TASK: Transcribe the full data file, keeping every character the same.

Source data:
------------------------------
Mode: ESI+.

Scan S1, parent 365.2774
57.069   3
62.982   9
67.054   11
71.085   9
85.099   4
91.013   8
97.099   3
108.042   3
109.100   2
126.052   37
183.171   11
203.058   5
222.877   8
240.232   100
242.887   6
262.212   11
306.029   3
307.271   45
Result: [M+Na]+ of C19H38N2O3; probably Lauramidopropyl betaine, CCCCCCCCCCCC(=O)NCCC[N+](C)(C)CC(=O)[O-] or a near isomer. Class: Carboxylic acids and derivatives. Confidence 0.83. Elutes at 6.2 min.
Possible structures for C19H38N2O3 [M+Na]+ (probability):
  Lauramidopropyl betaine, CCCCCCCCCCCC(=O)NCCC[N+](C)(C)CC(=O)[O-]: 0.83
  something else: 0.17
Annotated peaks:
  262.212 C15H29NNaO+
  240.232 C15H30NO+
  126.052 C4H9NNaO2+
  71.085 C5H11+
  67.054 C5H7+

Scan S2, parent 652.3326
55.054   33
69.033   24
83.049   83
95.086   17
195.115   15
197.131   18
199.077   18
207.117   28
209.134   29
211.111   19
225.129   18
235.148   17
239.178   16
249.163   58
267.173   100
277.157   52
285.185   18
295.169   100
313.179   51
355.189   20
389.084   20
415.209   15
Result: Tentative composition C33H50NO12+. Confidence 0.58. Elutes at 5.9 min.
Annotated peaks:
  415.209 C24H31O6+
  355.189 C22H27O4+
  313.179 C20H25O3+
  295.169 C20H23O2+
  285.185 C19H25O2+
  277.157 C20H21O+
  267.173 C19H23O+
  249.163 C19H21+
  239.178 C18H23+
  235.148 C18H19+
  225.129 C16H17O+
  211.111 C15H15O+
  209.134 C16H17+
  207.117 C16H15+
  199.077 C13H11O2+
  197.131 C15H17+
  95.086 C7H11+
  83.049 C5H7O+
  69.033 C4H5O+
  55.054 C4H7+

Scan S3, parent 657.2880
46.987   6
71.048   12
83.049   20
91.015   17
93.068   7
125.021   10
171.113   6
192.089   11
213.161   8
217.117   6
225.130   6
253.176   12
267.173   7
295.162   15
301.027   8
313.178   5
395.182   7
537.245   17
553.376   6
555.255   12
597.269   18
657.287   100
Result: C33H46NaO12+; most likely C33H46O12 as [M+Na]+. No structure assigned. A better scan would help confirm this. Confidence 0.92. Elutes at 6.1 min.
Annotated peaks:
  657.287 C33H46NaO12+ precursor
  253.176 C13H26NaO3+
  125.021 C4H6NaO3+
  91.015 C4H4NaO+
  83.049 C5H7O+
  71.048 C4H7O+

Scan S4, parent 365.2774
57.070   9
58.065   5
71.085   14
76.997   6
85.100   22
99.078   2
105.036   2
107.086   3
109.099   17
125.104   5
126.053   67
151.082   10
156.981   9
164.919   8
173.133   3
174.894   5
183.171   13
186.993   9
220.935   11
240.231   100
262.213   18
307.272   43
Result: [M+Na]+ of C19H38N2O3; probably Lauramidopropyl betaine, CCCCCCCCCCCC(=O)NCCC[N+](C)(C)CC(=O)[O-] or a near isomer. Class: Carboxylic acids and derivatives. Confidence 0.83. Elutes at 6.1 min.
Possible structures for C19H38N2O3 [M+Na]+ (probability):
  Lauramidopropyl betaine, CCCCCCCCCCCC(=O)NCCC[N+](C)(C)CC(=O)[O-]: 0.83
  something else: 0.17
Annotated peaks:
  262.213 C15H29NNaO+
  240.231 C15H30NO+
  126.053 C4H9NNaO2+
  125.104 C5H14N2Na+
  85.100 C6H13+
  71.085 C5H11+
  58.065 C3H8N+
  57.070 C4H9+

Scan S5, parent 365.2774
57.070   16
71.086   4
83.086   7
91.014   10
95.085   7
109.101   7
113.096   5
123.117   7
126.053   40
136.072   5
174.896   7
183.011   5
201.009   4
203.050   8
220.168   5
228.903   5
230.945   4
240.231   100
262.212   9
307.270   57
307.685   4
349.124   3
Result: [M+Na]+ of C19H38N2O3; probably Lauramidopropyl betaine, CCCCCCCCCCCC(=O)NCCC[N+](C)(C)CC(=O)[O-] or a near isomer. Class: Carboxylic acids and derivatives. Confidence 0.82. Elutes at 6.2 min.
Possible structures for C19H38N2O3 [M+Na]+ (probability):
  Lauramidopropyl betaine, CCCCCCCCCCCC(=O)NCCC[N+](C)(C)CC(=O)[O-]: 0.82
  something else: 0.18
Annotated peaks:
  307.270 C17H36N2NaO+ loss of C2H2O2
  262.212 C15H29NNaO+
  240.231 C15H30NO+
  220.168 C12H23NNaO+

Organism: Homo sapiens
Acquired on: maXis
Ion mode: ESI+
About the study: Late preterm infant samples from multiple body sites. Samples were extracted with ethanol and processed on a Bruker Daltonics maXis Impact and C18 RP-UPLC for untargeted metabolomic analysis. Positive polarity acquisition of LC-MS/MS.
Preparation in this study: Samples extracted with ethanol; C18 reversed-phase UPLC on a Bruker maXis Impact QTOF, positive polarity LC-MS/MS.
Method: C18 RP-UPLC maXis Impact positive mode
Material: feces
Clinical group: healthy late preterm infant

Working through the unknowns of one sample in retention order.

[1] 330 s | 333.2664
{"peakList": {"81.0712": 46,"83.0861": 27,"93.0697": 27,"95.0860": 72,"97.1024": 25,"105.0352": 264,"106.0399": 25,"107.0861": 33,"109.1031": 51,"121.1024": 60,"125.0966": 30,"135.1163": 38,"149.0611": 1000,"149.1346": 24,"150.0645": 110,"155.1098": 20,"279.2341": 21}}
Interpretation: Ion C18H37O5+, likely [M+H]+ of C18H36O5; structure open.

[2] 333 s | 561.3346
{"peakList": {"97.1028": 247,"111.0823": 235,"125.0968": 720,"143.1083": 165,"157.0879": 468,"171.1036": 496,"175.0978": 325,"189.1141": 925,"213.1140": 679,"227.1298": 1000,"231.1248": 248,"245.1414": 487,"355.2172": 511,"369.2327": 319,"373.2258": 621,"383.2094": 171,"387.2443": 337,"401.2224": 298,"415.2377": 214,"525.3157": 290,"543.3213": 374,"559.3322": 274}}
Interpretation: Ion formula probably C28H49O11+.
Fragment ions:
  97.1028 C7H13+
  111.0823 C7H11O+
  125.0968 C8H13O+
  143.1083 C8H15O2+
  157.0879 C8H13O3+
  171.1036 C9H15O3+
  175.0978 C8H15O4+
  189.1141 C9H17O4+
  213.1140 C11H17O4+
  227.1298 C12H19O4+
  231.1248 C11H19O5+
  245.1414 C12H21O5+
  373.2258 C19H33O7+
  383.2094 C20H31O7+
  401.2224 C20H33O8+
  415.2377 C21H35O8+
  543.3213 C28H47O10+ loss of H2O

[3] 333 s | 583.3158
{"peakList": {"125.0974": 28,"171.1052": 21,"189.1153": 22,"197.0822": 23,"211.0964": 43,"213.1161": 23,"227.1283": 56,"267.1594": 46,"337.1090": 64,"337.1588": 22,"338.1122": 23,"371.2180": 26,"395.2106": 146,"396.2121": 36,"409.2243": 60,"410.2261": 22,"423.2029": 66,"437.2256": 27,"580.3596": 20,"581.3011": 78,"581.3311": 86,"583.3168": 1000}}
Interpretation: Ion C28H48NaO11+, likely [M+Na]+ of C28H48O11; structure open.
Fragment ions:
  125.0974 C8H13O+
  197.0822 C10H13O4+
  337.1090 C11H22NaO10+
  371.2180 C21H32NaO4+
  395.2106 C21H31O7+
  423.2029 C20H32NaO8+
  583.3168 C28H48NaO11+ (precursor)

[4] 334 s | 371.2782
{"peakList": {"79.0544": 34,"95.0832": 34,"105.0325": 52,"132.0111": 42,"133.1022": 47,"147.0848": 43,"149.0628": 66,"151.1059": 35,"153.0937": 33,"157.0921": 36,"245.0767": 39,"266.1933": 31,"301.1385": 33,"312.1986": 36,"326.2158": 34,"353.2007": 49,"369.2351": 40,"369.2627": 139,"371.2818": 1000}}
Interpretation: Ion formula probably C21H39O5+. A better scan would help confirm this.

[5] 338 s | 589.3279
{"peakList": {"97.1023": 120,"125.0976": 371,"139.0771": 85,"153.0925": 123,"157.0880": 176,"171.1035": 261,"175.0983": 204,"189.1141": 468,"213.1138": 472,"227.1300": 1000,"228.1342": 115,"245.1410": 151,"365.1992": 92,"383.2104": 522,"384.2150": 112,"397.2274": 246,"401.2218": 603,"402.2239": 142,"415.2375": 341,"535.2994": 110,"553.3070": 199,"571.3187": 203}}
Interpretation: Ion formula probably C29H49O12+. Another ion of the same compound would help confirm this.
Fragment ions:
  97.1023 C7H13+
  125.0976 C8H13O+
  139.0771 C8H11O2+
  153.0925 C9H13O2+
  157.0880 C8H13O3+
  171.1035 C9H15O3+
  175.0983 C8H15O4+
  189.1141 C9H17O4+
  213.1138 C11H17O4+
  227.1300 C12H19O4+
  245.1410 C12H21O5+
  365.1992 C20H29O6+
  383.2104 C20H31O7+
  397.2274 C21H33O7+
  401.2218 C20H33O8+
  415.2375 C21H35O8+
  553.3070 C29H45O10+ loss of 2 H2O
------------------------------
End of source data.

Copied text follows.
Mode: ESI+.

Scan S1, parent 365.2774
57.069   3
62.982   9
67.054   11
71.085   9
85.099   4
91.013   8
97.099   3
108.042   3
109.100   2
126.052   37
183.171   11
203.058   5
222.877   8
240.232   100
242.887   6
262.212   11
306.029   3
307.271   45
Result: [M+Na]+ of C19H38N2O3; probably Lauramidopropyl betaine, CCCCCCCCCCCC(=O)NCCC[N+](C)(C)CC(=O)[O-] or a near isomer. Class: Carboxylic acids and derivatives. Confidence 0.83. Elutes at 6.2 min.
Possible structures for C19H38N2O3 [M+Na]+ (probability):
  Lauramidopropyl betaine, CCCCCCCCCCCC(=O)NCCC[N+](C)(C)CC(=O)[O-]: 0.83
  something else: 0.17
Annotated peaks:
  262.212 C15H29NNaO+
  240.232 C15H30NO+
  126.052 C4H9NNaO2+
  71.085 C5H11+
  67.054 C5H7+

Scan S2, parent 652.3326
55.054   33
69.033   24
83.049   83
95.086   17
195.115   15
197.131   18
199.077   18
207.117   28
209.134   29
211.111   19
225.129   18
235.148   17
239.178   16
249.163   58
267.173   100
277.157   52
285.185   18
295.169   100
313.179   51
355.189   20
389.084   20
415.209   15
Result: Tentative composition C33H50NO12+. Confidence 0.58. Elutes at 5.9 min.
Annotated peaks:
  415.209 C24H31O6+
  355.189 C22H27O4+
  313.179 C20H25O3+
  295.169 C20H23O2+
  285.185 C19H25O2+
  277.157 C20H21O+
  267.173 C19H23O+
  249.163 C19H21+
  239.178 C18H23+
  235.148 C18H19+
  225.129 C16H17O+
  211.111 C15H15O+
  209.134 C16H17+
  207.117 C16H15+
  199.077 C13H11O2+
  197.131 C15H17+
  95.086 C7H11+
  83.049 C5H7O+
  69.033 C4H5O+
  55.054 C4H7+

Scan S3, parent 657.2880
46.987   6
71.048   12
83.049   20
91.015   17
93.068   7
125.021   10
171.113   6
192.089   11
213.161   8
217.117   6
225.130   6
253.176   12
267.173   7
295.162   15
301.027   8
313.178   5
395.182   7
537.245   17
553.376   6
555.255   12
597.269   18
657.287   100
Result: C33H46NaO12+; most likely C33H46O12 as [M+Na]+. No structure assigned. A better scan would help confirm this. Confidence 0.92. Elutes at 6.1 min.
Annotated peaks:
  657.287 C33H46NaO12+ precursor
  253.176 C13H26NaO3+
  125.021 C4H6NaO3+
  91.015 C4H4NaO+
  83.049 C5H7O+
  71.048 C4H7O+

Scan S4, parent 365.2774
57.070   9
58.065   5
71.085   14
76.997   6
85.100   22
99.078   2
105.036   2
107.086   3
109.099   17
125.104   5
126.053   67
151.082   10
156.981   9
164.919   8
173.133   3
174.894   5
183.171   13
186.993   9
220.935   11
240.231   100
262.213   18
307.272   43
Result: [M+Na]+ of C19H38N2O3; probably Lauramidopropyl betaine, CCCCCCCCCCCC(=O)NCCC[N+](C)(C)CC(=O)[O-] or a near isomer. Class: Carboxylic acids and derivatives. Confidence 0.83. Elutes at 6.1 min.
Possible structures for C19H38N2O3 [M+Na]+ (probability):
  Lauramidopropyl betaine, CCCCCCCCCCCC(=O)NCCC[N+](C)(C)CC(=O)[O-]: 0.83
  something else: 0.17
Annotated peaks:
  262.213 C15H29NNaO+
  240.231 C15H30NO+
  126.053 C4H9NNaO2+
  125.104 C5H14N2Na+
  85.100 C6H13+
  71.085 C5H11+
  58.065 C3H8N+
  57.070 C4H9+

Scan S5, parent 365.2774
57.070   16
71.086   4
83.086   7
91.014   10
95.085   7
109.101   7
113.096   5
123.117   7
126.053   40
136.072   5
174.896   7
183.011   5
201.009   4
203.050   8
220.168   5
228.903   5
230.945   4
240.231   100
262.212   9
307.270   57
307.685   4
349.124   3
Result: [M+Na]+ of C19H38N2O3; probably Lauramidopropyl betaine, CCCCCCCCCCCC(=O)NCCC[N+](C)(C)CC(=O)[O-] or a near isomer. Class: Carboxylic acids and derivatives. Confidence 0.82. Elutes at 6.2 min.
Possible structures for C19H38N2O3 [M+Na]+ (probability):
  Lauramidopropyl betaine, CCCCCCCCCCCC(=O)NCCC[N+](C)(C)CC(=O)[O-]: 0.82
  something else: 0.18
Annotated peaks:
  307.270 C17H36N2NaO+ loss of C2H2O2
  262.212 C15H29NNaO+
  240.231 C15H30NO+
  220.168 C12H23NNaO+

Organism: Homo sapiens
Acquired on: maXis
Ion mode: ESI+
About the study: Late preterm infant samples from multiple body sites. Samples were extracted with ethanol and processed on a Bruker Daltonics maXis Impact and C18 RP-UPLC for untargeted metabolomic analysis. Positive polarity acquisition of LC-MS/MS.
Preparation in this study: Samples extracted with ethanol; C18 reversed-phase UPLC on a Bruker maXis Impact QTOF, positive polarity LC-MS/MS.
Method: C18 RP-UPLC maXis Impact positive mode
Material: feces
Clinical group: healthy late preterm infant

Working through the unknowns of one sample in retention order.

[1] 330 s | 333.2664
{"peakList": {"81.0712": 46,"83.0861": 27,"93.0697": 27,"95.0860": 72,"97.1024": 25,"105.0352": 264,"106.0399": 25,"107.0861": 33,"109.1031": 51,"121.1024": 60,"125.0966": 30,"135.1163": 38,"149.0611": 1000,"149.1346": 24,"150.0645": 110,"155.1098": 20,"279.2341": 21}}
Interpretation: Ion C18H37O5+, likely [M+H]+ of C18H36O5; structure open.

[2] 333 s | 561.3346
{"peakList": {"97.1028": 247,"111.0823": 235,"125.0968": 720,"143.1083": 165,"157.0879": 468,"171.1036": 496,"175.0978": 325,"189.1141": 925,"213.1140": 679,"227.1298": 1000,"231.1248": 248,"245.1414": 487,"355.2172": 511,"369.2327": 319,"373.2258": 621,"383.2094": 171,"387.2443": 337,"401.2224": 298,"415.2377": 214,"525.3157": 290,"543.3213": 374,"559.3322": 274}}
Interpretation: Ion formula probably C28H49O11+.
Fragment ions:
  97.1028 C7H13+
  111.0823 C7H11O+
  125.0968 C8H13O+
  143.1083 C8H15O2+
  157.0879 C8H13O3+
  171.1036 C9H15O3+
  175.0978 C8H15O4+
  189.1141 C9H17O4+
  213.1140 C11H17O4+
  227.1298 C12H19O4+
  231.1248 C11H19O5+
  245.1414 C12H21O5+
  373.2258 C19H33O7+
  383.2094 C20H31O7+
  401.2224 C20H33O8+
  415.2377 C21H35O8+
  543.3213 C28H47O10+ loss of H2O

[3] 333 s | 583.3158
{"peakList": {"125.0974": 28,"171.1052": 21,"189.1153": 22,"197.0822": 23,"211.0964": 43,"213.1161": 23,"227.1283": 56,"267.1594": 46,"337.1090": 64,"337.1588": 22,"338.1122": 23,"371.2180": 26,"395.2106": 146,"396.2121": 36,"409.2243": 60,"410.2261": 22,"423.2029": 66,"437.2256": 27,"580.3596": 20,"581.3011": 78,"581.3311": 86,"583.3168": 1000}}
Interpretation: Ion C28H48NaO11+, likely [M+Na]+ of C28H48O11; structure open.
Fragment ions:
  125.0974 C8H13O+
  197.0822 C10H13O4+
  337.1090 C11H22NaO10+
  371.2180 C21H32NaO4+
  395.2106 C21H31O7+
  423.2029 C20H32NaO8+
  583.3168 C28H48NaO11+ (precursor)

[4] 334 s | 371.2782
{"peakList": {"79.0544": 34,"95.0832": 34,"105.0325": 52,"132.0111": 42,"133.1022": 47,"147.0848": 43,"149.0628": 66,"151.1059": 35,"153.0937": 33,"157.0921": 36,"245.0767": 39,"266.1933": 31,"301.1385": 33,"312.1986": 36,"326.2158": 34,"353.2007": 49,"369.2351": 40,"369.2627": 139,"371.2818": 1000}}
Interpretation: Ion formula probably C21H39O5+. A better scan would help confirm this.

[5] 338 s | 589.3279
{"peakList": {"97.1023": 120,"125.0976": 371,"139.0771": 85,"153.0925": 123,"157.0880": 176,"171.1035": 261,"175.0983": 204,"189.1141": 468,"213.1138": 472,"227.1300": 1000,"228.1342": 115,"245.1410": 151,"365.1992": 92,"383.2104": 522,"384.2150": 112,"397.2274": 246,"401.2218": 603,"402.2239": 142,"415.2375": 341,"535.2994": 110,"553.3070": 199,"571.3187": 203}}
Interpretation: Ion formula probably C29H49O12+. Another ion of the same compound would help confirm this.
Fragment ions:
  97.1023 C7H13+
  125.0976 C8H13O+
  139.0771 C8H11O2+
  153.0925 C9H13O2+
  157.0880 C8H13O3+
  171.1035 C9H15O3+
  175.0983 C8H15O4+
  189.1141 C9H17O4+
  213.1138 C11H17O4+
  227.1300 C12H19O4+
  245.1410 C12H21O5+
  365.1992 C20H29O6+
  383.2104 C20H31O7+
  397.2274 C21H33O7+
  401.2218 C20H33O8+
  415.2375 C21H35O8+
  553.3070 C29H45O10+ loss of 2 H2O